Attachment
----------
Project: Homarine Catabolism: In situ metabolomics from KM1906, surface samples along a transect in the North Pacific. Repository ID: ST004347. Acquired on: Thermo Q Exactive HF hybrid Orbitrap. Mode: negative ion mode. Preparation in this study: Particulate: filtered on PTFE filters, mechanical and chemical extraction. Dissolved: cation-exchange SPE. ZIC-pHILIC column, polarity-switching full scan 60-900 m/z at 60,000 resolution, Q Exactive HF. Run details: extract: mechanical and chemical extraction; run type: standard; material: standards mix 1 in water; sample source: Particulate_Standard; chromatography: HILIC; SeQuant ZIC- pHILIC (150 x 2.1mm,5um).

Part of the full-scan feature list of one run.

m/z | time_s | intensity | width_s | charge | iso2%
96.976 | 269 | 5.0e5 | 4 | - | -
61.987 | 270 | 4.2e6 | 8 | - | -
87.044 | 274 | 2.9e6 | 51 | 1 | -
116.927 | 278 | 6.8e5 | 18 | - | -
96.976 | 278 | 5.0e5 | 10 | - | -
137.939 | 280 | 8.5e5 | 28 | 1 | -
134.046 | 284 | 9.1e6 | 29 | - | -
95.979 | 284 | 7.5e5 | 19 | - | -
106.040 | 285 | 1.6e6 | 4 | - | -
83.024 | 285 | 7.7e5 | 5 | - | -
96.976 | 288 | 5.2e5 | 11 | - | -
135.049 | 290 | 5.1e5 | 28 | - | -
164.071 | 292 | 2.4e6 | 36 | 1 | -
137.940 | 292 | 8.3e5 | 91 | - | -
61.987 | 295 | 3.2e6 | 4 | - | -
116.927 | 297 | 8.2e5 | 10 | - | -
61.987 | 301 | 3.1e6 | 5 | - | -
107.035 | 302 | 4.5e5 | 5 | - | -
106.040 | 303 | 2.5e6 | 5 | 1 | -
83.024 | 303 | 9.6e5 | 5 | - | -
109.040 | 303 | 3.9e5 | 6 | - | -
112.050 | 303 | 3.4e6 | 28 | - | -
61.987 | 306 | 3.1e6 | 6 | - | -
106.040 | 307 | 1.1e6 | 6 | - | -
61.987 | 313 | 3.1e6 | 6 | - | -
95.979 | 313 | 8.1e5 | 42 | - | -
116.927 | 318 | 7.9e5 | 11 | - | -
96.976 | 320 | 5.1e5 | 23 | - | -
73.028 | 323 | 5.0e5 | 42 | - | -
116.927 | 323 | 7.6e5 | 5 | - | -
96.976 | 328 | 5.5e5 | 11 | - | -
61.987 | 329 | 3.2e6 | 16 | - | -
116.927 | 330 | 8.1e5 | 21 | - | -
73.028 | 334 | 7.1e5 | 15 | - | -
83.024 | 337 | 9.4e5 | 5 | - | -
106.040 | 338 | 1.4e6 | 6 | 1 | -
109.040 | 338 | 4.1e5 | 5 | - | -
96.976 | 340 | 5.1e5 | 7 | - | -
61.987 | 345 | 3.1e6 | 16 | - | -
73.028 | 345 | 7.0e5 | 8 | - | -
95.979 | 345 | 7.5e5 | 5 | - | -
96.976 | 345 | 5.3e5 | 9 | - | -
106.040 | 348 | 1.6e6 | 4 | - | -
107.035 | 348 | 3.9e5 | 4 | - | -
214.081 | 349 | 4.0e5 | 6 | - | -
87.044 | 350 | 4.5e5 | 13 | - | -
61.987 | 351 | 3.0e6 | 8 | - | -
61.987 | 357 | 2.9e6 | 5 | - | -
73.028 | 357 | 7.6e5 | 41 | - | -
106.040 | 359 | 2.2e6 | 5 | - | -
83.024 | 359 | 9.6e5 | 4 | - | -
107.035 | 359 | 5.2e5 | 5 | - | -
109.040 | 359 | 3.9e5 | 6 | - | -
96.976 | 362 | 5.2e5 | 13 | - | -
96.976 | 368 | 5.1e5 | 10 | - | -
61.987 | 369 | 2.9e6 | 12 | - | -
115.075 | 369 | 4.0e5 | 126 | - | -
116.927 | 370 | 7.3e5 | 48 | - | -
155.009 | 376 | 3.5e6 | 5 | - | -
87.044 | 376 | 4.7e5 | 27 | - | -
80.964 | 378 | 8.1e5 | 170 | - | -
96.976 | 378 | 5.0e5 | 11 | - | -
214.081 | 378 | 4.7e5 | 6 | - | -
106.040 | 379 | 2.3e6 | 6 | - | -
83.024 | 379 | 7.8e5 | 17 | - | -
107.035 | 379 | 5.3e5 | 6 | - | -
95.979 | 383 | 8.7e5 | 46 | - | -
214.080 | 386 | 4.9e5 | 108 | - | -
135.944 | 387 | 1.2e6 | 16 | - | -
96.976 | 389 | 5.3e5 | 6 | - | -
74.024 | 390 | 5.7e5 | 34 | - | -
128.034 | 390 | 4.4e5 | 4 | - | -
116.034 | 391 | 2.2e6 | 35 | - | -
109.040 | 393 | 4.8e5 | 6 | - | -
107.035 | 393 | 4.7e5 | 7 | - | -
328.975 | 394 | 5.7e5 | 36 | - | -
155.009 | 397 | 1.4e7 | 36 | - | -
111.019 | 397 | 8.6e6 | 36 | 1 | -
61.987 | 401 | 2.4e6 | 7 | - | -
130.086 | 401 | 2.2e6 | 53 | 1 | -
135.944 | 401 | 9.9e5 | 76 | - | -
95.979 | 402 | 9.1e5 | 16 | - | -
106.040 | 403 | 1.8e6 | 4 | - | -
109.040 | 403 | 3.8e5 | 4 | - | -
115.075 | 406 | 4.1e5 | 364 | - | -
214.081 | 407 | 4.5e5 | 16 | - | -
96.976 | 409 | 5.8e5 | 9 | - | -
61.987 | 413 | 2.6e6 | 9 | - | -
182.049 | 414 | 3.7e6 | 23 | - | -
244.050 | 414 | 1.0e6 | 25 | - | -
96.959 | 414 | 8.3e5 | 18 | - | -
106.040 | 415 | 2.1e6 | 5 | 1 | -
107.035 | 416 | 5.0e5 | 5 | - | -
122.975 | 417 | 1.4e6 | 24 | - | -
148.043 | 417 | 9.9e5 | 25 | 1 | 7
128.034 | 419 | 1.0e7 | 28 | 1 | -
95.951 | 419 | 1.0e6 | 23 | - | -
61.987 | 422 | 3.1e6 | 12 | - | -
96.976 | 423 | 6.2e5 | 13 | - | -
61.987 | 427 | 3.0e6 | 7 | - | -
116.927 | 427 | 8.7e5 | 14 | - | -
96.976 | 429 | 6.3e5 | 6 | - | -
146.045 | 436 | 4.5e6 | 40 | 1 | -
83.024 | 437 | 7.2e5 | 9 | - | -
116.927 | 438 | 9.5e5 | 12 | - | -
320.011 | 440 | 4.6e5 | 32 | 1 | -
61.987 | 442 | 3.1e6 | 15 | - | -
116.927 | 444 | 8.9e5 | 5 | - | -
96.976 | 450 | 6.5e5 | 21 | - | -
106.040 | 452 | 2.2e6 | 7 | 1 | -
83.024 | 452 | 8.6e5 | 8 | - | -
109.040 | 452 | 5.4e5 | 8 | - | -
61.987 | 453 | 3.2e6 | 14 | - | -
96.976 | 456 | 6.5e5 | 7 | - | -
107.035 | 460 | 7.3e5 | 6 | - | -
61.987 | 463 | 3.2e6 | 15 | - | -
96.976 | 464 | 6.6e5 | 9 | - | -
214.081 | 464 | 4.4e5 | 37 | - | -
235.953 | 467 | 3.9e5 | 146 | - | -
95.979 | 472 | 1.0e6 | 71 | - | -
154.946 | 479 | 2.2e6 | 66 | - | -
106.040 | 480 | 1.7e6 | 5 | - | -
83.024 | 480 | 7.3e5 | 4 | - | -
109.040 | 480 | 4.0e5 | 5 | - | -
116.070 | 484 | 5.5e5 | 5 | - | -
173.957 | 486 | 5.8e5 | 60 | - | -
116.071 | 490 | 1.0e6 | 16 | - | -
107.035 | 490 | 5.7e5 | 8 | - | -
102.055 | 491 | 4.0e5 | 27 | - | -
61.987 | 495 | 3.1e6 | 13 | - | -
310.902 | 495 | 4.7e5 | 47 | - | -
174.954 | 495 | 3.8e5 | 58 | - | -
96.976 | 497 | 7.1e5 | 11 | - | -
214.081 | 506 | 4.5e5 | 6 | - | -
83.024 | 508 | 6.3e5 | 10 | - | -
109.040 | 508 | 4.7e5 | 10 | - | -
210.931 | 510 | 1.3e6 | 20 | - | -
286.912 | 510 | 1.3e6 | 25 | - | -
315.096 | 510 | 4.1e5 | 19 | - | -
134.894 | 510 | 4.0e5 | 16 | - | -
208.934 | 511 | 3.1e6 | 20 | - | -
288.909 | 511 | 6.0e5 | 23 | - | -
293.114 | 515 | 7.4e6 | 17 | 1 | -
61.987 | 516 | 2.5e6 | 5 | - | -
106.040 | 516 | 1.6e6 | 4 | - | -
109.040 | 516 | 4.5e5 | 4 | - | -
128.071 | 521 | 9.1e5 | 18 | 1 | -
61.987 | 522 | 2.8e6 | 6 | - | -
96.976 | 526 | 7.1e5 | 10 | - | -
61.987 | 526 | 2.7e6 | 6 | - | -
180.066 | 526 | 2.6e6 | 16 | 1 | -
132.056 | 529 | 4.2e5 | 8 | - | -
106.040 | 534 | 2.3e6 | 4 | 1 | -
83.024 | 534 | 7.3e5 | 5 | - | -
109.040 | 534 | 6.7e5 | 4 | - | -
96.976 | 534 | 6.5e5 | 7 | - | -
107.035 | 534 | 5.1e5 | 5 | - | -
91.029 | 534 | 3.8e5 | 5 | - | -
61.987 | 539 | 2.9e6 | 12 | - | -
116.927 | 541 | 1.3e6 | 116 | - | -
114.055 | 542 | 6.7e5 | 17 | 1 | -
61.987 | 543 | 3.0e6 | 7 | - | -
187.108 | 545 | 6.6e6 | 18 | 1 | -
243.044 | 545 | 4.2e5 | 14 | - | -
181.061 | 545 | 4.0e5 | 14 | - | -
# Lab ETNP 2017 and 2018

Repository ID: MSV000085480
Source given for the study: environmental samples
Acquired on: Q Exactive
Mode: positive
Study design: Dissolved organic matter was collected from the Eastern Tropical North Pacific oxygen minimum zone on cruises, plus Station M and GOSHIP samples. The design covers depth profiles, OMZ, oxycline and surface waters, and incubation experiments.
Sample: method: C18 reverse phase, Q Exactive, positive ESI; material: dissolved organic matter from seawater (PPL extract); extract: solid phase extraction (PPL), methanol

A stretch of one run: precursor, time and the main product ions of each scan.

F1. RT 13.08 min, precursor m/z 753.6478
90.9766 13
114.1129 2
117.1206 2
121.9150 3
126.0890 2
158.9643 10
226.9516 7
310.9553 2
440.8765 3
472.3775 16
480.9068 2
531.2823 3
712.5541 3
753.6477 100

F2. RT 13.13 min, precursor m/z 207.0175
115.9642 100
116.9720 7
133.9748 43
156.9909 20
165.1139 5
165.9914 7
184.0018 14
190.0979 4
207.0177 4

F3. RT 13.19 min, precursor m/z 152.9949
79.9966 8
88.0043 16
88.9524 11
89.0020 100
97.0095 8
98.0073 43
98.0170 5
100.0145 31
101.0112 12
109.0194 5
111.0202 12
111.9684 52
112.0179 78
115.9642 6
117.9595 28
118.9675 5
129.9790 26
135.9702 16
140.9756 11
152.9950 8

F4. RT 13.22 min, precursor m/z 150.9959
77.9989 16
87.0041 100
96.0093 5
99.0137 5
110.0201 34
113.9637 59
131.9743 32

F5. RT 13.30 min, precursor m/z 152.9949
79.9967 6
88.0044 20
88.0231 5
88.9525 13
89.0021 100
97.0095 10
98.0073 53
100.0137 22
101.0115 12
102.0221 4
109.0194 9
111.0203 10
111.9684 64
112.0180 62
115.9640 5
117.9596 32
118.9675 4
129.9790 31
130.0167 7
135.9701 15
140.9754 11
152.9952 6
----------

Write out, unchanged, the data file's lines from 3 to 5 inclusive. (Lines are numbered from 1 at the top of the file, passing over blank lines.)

m/z | time_s | intensity | width_s | charge | iso2%
96.976 | 269 | 5.0e5 | 4 | - | -
61.987 | 270 | 4.2e6 | 8 | - | -